1) Other than the "slowness" of your MacBook, how is the rest of it? Are there any cosmetic issues? Has the plastic been cracking or discoloring like I've seen on so many of these. Would that significantly affect the resale value of this MacBook should you decide to sell it? Are there any other issues like dead pixels on the screen or an optical drive that is starting to wonk out?

2) You say that you've used Onyx and other "system enhancers" to optimize your system, but have you really? Have you used XSlimmer to trim down your Universal applications to be Intel-only? Have you removed unnecessary and unused fonts from the system (that load at startup and Application startups)? When was the last time you actually re-installed the operating system? I've found that, occasionally, a clean install of the OS (followed by careful manual migration of my user profile back to the new OS) can do wonders for a slower Mac. Have you looked to see what's actually running on your system that might be making it slow? Check your LoginItems, LaunchDaemons and StartupItems. You might be surprised to find out what's actually running on your system.

3) If upgrading, the most cost-effective way (outside of maxxing RAM which you've already done) to get a speed boost is to put in a faster RPM HD. I suspect that you probably have a slower 5400RPM drive in your MacBook. Price out a faster HD (like a 7200 rpm). Lab tests have shown that you do actually get better performance from a faster spinning HD. Another option are the SSDs you've already looked at. My experience, so far, with SSDs is that yes, they are faster, but not so much faster that it's going to knock your socks off. The main benefit to a SSD is that they have a much lower power draw and so can really help in situations where you need to extend your hours-of-operation while running from battery.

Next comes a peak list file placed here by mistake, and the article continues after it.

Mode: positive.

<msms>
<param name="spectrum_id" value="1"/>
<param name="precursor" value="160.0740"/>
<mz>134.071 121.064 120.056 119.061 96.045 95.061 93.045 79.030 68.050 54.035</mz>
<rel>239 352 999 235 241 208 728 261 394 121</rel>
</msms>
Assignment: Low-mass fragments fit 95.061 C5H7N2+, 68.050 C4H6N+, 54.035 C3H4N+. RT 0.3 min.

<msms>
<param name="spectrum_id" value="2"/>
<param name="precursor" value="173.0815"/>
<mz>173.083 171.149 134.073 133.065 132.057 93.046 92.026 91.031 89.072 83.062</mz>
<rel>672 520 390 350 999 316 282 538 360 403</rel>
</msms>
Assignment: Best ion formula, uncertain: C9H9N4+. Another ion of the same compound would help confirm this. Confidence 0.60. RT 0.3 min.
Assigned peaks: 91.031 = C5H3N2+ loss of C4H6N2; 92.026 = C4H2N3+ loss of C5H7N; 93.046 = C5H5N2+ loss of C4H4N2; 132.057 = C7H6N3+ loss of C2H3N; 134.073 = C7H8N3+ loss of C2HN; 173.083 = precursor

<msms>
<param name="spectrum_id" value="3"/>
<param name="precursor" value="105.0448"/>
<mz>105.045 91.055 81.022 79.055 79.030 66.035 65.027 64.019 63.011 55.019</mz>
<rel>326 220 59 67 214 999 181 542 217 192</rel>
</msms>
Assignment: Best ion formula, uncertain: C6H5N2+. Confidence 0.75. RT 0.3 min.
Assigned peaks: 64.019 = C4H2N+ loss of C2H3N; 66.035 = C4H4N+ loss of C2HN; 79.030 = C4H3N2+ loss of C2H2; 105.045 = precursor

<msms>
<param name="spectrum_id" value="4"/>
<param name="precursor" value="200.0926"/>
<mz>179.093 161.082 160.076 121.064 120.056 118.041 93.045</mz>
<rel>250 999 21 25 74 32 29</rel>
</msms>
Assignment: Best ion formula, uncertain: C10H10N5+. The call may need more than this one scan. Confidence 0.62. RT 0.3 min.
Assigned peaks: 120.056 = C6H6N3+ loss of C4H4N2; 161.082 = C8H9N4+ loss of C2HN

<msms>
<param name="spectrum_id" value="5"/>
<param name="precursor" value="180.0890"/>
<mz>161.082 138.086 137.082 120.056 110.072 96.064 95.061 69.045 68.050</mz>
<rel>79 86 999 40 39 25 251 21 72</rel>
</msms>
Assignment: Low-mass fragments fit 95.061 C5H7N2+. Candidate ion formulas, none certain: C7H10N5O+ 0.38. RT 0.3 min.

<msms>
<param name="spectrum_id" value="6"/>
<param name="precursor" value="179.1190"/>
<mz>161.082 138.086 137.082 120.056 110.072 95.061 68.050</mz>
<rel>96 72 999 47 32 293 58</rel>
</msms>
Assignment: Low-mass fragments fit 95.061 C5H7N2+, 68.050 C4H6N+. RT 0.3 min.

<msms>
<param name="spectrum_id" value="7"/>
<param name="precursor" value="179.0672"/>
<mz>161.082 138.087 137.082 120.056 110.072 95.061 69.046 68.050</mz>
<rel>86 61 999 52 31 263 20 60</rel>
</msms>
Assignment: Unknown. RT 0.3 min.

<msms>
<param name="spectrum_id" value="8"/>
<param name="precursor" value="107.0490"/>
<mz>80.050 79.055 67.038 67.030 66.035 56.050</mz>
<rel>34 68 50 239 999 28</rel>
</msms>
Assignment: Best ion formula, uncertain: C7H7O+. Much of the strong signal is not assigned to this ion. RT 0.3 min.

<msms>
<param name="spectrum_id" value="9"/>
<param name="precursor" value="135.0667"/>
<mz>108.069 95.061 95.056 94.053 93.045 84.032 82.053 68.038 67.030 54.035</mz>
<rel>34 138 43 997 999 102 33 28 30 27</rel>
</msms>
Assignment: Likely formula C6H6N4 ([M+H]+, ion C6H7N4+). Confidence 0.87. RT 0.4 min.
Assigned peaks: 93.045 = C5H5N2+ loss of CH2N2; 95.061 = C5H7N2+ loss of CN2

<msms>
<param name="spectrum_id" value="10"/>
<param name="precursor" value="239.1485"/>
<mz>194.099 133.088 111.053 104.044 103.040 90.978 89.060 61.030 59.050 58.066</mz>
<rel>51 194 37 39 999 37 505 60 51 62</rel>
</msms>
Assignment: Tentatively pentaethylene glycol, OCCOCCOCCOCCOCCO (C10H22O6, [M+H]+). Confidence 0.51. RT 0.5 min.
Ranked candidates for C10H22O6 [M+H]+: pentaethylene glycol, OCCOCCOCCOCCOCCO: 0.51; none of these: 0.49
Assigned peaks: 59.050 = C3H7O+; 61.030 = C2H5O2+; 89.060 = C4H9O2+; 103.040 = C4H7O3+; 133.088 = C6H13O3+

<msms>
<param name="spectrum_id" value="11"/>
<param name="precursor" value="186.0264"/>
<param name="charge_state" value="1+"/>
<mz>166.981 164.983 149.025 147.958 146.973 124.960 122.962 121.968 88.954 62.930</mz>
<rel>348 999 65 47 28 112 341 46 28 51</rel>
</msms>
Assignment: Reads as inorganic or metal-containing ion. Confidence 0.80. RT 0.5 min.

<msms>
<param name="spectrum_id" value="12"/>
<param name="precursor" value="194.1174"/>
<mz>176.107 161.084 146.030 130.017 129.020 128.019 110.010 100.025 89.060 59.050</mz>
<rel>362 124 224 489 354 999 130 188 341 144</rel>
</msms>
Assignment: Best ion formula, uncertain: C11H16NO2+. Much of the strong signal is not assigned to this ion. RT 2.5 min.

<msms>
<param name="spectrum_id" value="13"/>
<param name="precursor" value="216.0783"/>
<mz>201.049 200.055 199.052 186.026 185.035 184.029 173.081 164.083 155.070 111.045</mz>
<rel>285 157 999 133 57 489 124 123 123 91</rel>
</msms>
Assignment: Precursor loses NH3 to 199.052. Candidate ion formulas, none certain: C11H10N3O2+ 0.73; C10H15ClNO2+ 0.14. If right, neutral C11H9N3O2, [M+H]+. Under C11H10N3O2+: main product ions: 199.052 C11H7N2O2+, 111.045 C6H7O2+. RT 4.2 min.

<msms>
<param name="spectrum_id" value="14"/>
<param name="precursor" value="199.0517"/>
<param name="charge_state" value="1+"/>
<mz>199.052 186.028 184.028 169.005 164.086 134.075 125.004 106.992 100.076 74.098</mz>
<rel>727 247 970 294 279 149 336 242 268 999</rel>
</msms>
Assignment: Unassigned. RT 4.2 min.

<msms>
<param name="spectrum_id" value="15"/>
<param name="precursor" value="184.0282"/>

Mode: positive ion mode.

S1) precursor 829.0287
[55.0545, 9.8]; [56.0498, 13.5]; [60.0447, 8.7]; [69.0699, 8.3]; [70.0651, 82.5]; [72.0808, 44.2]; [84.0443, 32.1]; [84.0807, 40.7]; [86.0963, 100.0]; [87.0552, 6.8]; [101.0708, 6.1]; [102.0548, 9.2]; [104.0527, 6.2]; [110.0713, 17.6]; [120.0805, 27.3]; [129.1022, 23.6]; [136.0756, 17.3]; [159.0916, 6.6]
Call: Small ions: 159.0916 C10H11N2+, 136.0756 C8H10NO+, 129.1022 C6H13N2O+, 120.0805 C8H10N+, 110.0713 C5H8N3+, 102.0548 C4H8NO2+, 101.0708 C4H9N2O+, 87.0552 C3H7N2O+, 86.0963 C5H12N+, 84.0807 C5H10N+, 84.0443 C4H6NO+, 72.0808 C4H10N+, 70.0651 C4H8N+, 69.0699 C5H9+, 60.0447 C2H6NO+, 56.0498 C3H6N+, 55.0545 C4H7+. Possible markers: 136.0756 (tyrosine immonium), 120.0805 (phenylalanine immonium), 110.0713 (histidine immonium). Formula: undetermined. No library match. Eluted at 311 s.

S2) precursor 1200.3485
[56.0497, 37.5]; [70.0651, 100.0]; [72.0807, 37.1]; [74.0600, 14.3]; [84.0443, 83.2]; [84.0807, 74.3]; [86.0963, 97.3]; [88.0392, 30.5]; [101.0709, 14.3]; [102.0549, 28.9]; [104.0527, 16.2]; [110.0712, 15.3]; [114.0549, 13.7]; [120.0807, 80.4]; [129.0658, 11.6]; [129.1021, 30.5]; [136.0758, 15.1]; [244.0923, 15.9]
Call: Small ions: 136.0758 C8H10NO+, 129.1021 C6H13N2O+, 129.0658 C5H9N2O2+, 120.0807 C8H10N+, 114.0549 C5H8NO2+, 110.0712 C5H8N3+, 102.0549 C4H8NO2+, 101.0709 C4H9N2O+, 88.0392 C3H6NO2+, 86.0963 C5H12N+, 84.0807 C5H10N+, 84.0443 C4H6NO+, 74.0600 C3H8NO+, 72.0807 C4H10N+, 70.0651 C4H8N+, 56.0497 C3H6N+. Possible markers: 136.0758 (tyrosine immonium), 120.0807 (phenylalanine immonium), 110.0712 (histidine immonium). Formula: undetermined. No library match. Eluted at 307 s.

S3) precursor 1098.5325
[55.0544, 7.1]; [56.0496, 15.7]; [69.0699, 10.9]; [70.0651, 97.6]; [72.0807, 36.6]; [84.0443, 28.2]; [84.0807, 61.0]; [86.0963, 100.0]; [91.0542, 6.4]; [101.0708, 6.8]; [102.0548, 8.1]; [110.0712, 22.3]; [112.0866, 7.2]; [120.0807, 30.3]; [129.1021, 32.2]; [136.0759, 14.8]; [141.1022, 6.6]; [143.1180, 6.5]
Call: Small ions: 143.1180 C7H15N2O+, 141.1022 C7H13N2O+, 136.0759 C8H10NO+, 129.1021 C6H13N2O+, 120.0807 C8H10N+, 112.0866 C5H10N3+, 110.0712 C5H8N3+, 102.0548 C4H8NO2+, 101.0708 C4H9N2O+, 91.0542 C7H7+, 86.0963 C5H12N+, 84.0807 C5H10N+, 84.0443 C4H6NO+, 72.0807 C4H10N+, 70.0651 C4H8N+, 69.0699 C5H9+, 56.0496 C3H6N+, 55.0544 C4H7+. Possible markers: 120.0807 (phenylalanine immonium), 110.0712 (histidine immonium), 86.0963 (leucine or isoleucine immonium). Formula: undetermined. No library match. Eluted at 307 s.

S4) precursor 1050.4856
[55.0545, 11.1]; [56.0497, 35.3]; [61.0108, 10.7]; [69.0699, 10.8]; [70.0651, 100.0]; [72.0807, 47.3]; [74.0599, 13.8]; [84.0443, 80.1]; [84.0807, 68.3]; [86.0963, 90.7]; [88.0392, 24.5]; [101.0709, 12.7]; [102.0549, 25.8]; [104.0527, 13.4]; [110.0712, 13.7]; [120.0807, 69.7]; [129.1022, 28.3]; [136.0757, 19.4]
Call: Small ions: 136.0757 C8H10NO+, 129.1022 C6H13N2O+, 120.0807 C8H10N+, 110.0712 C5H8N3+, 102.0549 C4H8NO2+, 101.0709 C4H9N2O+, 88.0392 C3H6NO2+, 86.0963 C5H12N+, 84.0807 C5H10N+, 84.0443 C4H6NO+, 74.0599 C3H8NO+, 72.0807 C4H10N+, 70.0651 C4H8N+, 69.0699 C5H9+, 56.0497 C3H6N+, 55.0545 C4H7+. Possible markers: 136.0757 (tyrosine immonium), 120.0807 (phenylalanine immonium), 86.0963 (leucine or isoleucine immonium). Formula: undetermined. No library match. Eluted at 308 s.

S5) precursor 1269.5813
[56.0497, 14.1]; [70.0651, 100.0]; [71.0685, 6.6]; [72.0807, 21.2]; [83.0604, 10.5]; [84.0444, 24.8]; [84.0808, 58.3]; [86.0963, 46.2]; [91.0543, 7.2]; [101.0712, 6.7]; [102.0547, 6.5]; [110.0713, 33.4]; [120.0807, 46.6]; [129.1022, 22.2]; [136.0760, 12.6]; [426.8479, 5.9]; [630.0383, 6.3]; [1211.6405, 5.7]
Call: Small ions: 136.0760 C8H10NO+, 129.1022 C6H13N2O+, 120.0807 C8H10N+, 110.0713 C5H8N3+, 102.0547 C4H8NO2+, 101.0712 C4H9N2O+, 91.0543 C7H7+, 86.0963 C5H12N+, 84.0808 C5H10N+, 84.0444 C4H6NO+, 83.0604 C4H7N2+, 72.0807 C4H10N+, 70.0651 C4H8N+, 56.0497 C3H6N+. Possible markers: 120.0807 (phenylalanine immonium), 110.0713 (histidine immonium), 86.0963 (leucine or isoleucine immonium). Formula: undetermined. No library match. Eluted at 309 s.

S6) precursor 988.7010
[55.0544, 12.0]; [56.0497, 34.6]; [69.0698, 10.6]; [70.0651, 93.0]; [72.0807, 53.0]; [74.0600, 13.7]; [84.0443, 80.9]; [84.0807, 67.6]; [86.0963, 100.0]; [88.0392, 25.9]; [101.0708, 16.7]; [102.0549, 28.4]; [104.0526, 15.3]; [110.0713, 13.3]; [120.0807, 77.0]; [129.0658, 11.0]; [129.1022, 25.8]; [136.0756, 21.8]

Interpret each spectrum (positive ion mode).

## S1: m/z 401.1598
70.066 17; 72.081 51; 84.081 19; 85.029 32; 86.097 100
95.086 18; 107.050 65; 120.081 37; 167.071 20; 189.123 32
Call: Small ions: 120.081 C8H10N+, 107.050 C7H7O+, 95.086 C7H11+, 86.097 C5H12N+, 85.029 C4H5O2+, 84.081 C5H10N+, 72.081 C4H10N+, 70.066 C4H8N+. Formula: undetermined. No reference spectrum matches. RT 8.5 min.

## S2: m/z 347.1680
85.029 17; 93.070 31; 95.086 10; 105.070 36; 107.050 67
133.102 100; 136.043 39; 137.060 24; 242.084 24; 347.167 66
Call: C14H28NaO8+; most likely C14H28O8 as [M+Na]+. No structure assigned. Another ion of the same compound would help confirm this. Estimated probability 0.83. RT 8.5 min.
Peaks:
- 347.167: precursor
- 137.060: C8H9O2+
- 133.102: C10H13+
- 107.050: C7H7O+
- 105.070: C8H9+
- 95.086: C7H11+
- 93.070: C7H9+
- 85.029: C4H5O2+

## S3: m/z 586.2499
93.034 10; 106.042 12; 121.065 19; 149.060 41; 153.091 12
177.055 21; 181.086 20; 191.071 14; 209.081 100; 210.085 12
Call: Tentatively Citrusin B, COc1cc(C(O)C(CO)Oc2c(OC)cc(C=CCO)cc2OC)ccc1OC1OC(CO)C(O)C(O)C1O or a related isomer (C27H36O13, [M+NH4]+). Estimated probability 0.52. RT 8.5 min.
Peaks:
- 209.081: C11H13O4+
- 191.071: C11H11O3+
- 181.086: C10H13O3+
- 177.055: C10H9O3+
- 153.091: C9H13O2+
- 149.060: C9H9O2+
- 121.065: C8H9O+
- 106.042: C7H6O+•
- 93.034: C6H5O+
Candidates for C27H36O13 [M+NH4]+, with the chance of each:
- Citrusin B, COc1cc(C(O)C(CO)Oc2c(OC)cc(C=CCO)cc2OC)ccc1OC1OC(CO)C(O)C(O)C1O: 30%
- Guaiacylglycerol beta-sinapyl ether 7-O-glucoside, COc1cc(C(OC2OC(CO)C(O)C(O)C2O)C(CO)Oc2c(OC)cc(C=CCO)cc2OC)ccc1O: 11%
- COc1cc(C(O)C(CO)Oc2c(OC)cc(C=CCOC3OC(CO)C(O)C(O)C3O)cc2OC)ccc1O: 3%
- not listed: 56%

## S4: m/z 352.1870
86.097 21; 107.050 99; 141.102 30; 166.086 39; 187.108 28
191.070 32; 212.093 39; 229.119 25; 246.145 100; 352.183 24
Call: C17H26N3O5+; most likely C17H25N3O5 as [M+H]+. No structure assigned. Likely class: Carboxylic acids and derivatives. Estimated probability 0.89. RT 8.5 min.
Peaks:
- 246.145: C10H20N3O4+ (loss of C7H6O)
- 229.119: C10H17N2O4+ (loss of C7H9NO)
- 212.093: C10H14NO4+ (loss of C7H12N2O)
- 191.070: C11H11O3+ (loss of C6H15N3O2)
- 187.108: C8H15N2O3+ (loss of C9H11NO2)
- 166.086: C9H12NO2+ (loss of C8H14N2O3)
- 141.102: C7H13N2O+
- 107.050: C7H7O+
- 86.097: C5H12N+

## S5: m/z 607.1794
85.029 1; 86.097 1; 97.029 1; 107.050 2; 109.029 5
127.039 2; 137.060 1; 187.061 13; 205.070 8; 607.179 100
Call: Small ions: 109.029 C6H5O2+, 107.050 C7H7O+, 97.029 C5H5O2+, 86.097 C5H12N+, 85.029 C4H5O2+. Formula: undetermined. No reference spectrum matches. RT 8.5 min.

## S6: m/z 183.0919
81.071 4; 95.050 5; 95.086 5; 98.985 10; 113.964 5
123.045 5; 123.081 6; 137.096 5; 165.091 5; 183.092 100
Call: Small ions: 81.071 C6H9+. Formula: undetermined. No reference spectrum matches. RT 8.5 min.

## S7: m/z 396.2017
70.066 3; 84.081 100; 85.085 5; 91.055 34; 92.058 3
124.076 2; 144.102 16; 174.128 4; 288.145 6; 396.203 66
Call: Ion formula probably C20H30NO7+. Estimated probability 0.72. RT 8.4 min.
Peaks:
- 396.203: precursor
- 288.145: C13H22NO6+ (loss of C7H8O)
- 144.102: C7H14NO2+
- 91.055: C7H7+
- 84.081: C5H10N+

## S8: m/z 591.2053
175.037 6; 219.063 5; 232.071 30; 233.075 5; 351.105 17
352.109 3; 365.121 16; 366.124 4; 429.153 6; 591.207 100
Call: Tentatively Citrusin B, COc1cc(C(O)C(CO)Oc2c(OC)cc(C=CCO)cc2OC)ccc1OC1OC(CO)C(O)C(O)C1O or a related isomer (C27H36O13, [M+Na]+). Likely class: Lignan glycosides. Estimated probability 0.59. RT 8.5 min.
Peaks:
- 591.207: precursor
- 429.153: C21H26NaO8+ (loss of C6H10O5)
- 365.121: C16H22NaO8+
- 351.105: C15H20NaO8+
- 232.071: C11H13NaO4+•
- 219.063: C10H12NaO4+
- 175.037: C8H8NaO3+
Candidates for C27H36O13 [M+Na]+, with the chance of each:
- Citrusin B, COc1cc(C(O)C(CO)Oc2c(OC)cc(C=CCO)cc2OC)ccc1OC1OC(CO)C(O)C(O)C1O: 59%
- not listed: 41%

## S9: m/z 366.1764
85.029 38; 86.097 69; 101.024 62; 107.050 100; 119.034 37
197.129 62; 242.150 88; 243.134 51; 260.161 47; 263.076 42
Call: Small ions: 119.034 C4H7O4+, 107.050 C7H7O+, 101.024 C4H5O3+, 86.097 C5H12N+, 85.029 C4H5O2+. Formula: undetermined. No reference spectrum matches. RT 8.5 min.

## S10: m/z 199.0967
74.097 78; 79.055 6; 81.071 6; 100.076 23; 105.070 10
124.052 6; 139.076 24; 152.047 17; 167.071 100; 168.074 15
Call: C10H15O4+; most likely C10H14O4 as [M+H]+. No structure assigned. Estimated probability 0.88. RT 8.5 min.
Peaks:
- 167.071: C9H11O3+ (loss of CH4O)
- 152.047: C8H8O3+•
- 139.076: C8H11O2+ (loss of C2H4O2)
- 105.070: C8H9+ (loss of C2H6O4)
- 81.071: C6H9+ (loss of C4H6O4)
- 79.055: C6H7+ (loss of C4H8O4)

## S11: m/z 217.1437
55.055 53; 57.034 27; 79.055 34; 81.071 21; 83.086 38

posted by mrbarrett.com at 7:51 AM on July 10, 2009 [1 favorite]

Unless you are gaming or dual booting you really have to think about whether a newer/faster computer is what you really need. is your friend! Not only can you find parts at reasonable prices, but there is also a real wealth of information in the forums for optimizing your computer. If you have one of the earlier intel processors, you may not be able to max out at 4 gigs of ram, but you could, as stated above, go up to 3 gigs. However, to optimize this, you will have to buy 2 sticks of 2 gigs and just consider the other gig a loss as the processor can't handle all 4 gigs.
posted by TheBones at 9:08 AM on July 10, 2009

Before buying one of the new Mac laptops, be sure to try out the multi-touch trackpad and see if you can live with it. Some people I know love them, and some want to throw their new computers out the window.
posted by LadyOscar at 4:47 PM on July 10, 2009

The only huge things you would be getting with a new model are:



double battery life (on the new-line MBP's)

anything else is simply incremental upgrades (more ram, faster drive, 10% faster cpu clock) that in my opinion don't warrant an upgrade without a bigger reason.

Personally i'd wait until you really need a new computer. +1 to all of mrbarrett.com's comments above.
posted by mezamashii at 1:20 AM on July 11, 2009 [1 favorite]

You might try and a find a good local authorized Apple Service and Support provider. I’ve used Computer DNA in Cincinnati a few times and I’m very pleased.

For example, they charged me just $25 to install RAM in a Mac Mini with no appointment necessary. I think it took 15 minutes.

I also plan on keeping my MBP, even if it costs me a little money each year to keep it going.
posted by vkxmai at 6:50 PM on July 12, 2009